To investigate further, Picard and Laris beam to Dahj’s apartment and use tech to watch a holographic recreation of the night she was attacked and her boyfriend was killed. Unfortunately, that footage has also been scrubbed. Laris asks Picard if he ever noticed that there’s a complete absence of artificial life in Romulan culture, thereby prodding him into realizing that the Zhat Vash have “a hate and fear and pure loathing for every form of synthetic life” – and that their secret must be related to this anti-synthetic sentiment. Further computer analysis leads to the revelation that Soji called Dahj multiple times from somewhere other than Earth.
In space, Narek and Soji are enjoying post-sex pillow-talk. Narek is surprised that Soji finds the Borg Cube “beautiful.” She corrects him by saying it’s an “Artifact” because “a Borg Cube is mighty and omnipotent [and] the Artifact is lost, severed from the collective, broken, vulnerable.” Narek teases her about being a subversive and then confesses that, like most Romulans, he’s “a very private person.” It’s clear from their talk that the Romulans are looking to extract intel from the Artifact and its dead Borg inhabitants, and that Narek isn’t necessarily who he claims to be.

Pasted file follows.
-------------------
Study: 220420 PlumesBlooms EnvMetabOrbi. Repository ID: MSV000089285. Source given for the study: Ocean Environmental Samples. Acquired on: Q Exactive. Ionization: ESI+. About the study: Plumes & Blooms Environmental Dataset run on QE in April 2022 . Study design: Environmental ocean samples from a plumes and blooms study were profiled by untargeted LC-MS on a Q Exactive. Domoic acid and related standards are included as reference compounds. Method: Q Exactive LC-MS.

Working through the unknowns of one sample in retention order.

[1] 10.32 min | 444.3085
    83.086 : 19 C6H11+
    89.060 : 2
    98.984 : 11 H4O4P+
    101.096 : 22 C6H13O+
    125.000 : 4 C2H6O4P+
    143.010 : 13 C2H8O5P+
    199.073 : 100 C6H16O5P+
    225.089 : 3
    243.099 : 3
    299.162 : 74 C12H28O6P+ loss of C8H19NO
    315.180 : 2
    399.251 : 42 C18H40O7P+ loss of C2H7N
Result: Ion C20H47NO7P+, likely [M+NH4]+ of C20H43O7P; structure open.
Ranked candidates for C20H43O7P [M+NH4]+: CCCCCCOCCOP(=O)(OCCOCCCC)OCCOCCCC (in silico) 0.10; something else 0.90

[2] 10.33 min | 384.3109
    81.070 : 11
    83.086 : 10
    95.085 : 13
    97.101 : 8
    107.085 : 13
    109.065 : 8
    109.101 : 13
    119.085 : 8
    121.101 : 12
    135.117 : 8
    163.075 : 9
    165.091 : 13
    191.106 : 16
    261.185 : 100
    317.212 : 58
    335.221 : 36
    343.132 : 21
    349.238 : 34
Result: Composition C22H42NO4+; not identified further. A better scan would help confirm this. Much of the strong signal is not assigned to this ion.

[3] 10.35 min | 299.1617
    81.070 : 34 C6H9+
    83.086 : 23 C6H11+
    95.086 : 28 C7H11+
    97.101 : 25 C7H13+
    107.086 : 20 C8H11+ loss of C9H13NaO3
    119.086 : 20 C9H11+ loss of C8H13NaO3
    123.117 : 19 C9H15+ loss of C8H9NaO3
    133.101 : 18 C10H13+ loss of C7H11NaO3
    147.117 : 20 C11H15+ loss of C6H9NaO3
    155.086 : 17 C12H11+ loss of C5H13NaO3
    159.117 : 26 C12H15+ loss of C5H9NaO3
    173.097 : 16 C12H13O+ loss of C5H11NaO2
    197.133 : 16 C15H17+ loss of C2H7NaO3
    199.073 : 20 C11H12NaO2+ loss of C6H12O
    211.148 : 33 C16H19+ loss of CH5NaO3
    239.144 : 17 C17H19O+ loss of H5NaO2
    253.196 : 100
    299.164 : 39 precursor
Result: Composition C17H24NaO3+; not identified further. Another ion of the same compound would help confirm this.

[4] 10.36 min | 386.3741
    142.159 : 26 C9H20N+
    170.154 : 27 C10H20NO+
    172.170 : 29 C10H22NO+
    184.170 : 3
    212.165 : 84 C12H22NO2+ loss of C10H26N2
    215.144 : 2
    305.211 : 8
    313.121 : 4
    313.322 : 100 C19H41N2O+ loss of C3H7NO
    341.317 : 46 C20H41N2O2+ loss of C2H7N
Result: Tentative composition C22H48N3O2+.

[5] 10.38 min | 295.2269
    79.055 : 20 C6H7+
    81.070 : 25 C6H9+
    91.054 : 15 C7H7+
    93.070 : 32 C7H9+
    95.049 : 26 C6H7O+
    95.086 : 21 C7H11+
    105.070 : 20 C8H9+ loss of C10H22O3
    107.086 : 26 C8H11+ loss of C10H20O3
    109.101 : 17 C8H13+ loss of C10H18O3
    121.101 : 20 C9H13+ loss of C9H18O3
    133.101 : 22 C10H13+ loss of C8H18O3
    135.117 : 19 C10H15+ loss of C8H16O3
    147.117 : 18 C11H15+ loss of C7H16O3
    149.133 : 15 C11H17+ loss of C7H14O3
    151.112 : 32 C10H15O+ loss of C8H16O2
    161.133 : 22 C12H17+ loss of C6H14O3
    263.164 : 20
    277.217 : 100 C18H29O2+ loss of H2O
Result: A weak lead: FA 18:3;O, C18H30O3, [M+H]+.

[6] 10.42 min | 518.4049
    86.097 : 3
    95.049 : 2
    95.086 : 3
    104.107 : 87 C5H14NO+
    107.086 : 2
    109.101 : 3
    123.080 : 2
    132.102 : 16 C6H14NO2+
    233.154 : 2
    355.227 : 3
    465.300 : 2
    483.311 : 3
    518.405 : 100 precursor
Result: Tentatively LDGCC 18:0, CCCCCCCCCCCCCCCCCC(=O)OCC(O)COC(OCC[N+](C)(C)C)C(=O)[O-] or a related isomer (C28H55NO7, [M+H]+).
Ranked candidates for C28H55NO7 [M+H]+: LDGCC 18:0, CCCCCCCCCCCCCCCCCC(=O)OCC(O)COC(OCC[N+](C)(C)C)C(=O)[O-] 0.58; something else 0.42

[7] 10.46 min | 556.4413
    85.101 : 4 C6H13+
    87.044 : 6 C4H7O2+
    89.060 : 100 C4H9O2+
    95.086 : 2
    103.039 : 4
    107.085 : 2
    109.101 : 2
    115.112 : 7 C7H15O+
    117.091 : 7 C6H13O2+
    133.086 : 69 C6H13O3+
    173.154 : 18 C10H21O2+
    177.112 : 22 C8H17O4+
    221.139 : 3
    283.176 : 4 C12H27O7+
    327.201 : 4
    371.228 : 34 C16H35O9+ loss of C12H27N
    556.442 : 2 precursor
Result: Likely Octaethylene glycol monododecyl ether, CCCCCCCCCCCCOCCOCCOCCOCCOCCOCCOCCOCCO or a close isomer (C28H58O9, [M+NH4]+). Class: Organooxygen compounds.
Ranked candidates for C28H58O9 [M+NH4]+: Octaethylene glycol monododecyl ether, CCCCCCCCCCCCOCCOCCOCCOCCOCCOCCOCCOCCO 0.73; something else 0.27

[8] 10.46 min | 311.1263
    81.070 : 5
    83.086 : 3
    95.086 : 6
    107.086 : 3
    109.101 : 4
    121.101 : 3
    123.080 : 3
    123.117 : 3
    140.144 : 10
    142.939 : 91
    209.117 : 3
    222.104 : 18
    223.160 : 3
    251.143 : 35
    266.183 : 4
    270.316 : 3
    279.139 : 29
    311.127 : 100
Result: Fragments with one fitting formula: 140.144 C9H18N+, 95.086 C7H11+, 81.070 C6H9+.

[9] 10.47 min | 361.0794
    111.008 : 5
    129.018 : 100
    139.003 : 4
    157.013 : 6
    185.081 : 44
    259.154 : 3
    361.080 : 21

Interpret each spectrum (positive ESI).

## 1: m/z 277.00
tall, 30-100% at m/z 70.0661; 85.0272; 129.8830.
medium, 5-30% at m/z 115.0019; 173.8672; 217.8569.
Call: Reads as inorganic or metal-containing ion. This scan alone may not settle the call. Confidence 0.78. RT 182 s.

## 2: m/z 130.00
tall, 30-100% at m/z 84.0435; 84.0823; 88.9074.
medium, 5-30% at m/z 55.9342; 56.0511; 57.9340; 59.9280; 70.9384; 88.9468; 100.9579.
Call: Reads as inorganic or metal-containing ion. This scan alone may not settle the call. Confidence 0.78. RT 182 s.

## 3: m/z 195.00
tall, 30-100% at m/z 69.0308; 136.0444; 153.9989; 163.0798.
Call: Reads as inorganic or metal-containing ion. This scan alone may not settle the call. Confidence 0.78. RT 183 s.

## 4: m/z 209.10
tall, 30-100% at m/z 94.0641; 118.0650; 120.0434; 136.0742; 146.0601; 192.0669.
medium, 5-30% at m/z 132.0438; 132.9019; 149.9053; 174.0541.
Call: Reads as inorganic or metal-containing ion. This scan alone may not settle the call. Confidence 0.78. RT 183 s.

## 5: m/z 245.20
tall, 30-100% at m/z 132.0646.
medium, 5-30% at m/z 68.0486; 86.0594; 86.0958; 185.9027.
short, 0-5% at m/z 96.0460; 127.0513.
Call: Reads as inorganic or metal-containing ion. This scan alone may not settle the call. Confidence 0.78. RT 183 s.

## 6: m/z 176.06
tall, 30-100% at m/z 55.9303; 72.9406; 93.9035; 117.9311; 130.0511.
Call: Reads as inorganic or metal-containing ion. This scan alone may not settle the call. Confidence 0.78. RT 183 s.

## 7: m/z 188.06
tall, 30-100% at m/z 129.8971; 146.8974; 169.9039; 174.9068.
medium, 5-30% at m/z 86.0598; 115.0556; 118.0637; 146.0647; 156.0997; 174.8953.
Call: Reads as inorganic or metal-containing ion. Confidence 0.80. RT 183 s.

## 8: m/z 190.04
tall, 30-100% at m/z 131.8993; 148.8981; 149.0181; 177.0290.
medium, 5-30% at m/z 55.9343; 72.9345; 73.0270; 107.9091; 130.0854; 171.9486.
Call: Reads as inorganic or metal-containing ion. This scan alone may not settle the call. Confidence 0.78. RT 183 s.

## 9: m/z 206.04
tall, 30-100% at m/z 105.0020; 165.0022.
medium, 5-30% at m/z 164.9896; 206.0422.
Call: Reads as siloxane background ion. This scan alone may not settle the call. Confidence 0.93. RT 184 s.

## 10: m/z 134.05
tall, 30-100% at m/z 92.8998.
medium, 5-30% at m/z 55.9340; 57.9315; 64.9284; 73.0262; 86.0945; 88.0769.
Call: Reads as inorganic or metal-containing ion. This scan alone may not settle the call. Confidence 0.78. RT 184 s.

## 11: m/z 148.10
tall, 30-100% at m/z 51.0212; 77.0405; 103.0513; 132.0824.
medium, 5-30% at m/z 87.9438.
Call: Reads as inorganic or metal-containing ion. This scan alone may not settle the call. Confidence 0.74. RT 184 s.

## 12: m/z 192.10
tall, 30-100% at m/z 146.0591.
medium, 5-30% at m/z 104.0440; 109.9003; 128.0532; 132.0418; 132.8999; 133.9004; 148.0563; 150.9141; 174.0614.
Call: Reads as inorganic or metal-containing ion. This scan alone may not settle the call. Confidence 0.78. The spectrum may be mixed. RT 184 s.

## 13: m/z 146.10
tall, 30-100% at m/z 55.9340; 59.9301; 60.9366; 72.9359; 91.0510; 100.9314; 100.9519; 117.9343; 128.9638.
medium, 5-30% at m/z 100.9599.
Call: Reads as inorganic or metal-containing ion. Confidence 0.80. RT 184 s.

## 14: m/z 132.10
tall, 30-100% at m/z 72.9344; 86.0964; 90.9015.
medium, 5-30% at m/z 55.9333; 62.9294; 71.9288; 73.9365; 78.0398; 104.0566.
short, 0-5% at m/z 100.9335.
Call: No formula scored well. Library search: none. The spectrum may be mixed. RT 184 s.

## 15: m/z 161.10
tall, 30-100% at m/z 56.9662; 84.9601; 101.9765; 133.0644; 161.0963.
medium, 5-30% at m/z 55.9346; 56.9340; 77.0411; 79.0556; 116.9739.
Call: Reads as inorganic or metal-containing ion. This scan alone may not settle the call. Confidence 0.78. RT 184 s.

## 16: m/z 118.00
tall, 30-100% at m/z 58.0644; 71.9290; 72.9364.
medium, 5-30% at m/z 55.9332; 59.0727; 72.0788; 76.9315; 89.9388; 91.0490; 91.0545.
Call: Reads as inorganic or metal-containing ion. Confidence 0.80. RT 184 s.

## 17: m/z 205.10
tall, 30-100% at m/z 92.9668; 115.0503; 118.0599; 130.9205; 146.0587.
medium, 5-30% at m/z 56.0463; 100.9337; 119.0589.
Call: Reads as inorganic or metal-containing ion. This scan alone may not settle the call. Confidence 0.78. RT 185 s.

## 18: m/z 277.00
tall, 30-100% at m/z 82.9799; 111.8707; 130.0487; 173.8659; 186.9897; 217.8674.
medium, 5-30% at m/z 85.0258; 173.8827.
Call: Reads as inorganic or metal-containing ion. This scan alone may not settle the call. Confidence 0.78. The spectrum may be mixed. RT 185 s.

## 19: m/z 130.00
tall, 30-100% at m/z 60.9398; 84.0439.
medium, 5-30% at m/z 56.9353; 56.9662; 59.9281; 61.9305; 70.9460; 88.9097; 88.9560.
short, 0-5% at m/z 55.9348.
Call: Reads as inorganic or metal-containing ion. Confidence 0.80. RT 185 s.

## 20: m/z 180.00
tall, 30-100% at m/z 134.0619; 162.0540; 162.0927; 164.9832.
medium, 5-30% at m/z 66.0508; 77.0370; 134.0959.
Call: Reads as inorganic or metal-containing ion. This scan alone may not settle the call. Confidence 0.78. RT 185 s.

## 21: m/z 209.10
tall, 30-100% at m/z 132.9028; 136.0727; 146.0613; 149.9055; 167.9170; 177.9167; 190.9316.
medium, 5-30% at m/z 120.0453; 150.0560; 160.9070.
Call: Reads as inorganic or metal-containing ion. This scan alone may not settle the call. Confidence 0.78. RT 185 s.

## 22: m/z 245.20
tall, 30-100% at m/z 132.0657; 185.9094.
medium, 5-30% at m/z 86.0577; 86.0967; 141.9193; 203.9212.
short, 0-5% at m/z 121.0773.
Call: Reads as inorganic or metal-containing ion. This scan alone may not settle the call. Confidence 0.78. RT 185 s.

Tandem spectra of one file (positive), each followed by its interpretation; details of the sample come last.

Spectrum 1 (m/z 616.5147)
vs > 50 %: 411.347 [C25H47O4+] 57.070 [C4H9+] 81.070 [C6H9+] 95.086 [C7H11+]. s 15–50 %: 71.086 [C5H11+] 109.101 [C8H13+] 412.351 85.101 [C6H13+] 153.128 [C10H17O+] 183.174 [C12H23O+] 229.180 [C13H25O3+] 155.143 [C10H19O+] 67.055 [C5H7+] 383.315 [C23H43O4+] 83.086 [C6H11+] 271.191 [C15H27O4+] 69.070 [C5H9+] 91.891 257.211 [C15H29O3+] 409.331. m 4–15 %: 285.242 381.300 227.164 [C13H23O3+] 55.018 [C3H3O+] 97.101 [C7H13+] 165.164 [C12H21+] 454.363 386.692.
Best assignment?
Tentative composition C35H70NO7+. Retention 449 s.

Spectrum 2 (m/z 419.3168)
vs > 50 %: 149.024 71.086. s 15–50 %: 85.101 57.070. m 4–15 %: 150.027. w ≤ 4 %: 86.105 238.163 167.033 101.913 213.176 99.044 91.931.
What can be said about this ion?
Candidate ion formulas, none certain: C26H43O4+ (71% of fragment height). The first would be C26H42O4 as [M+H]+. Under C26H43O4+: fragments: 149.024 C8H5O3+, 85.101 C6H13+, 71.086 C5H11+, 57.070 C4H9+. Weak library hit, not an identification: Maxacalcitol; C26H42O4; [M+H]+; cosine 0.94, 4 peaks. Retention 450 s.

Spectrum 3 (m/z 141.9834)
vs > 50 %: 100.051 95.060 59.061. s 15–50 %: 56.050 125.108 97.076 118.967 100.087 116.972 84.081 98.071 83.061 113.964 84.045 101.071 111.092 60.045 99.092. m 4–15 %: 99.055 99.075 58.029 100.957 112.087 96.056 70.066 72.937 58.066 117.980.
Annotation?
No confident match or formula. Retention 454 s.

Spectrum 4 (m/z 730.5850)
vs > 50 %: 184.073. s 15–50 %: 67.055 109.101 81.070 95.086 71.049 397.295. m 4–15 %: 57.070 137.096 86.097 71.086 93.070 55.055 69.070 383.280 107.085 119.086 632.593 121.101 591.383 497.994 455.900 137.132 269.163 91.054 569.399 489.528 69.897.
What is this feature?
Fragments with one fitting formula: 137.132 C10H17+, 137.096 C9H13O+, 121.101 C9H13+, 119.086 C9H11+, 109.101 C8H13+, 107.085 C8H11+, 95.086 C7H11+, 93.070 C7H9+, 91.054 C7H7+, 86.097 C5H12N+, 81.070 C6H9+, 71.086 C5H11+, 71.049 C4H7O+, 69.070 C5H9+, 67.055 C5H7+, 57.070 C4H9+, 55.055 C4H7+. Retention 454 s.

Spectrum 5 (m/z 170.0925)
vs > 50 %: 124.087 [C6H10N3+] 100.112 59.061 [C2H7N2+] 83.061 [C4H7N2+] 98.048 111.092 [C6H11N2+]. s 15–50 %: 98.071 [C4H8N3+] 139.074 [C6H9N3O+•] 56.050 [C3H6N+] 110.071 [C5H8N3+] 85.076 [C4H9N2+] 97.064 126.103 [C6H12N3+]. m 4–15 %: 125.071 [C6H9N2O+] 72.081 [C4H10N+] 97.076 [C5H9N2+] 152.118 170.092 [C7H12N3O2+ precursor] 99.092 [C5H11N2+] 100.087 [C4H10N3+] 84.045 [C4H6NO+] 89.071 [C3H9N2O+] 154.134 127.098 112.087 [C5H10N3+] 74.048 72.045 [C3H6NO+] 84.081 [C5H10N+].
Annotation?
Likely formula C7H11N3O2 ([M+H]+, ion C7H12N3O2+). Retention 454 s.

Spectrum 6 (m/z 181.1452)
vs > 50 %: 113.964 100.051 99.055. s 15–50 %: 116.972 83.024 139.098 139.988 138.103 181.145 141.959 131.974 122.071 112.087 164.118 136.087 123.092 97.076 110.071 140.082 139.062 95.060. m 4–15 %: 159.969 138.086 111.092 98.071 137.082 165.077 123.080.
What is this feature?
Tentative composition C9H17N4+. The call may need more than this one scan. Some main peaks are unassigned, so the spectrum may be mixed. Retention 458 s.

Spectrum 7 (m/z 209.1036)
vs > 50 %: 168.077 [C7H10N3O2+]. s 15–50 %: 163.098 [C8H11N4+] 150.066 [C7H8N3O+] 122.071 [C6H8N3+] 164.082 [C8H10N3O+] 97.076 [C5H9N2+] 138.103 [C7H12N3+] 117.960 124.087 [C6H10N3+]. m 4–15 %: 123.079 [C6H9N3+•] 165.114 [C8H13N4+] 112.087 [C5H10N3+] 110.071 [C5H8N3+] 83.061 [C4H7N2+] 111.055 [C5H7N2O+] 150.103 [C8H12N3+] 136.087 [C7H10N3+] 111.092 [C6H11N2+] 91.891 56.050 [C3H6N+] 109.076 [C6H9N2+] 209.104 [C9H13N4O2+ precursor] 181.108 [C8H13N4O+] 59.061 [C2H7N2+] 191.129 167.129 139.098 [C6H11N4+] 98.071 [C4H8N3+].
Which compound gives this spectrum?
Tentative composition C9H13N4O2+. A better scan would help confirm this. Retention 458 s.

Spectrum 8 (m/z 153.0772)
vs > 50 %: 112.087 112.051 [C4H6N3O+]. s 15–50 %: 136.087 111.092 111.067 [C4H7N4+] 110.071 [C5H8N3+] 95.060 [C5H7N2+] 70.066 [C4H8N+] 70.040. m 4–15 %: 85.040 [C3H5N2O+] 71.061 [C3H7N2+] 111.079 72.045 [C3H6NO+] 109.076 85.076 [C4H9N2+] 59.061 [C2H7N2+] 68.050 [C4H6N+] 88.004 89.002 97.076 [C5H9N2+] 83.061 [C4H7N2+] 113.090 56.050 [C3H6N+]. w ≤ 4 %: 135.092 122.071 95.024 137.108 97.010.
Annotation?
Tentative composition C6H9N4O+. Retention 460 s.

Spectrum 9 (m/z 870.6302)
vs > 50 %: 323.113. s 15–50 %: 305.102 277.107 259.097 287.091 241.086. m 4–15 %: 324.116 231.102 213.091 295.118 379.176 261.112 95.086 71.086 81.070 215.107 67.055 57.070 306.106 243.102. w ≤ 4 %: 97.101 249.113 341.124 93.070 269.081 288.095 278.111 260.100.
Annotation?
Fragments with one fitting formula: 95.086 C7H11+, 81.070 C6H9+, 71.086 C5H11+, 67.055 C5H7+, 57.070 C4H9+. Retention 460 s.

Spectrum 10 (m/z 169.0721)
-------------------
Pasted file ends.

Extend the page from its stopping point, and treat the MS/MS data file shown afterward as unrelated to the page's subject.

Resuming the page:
Back at his French vineyard, Picard is visited by Dr. Moritz Benayoun (David Paymer), who references their earlier adventures together aboard Picard’s first ship, the Stargazer. Benayoun reports that “for a relic, you’re in excellent shape.” It’s not all good news on the medical front, however; Picard does have some parietal lobe abnormality, and while further tests are required, the prognosis is that they’ll eventually kill him. Given this bombshell, and hearing that Picard seeks clearance for an upcoming mission, Benayoun asks him, “You really want to go back out into the cold? Knowing?” Picard resolutely responds, “More than ever. Knowing.”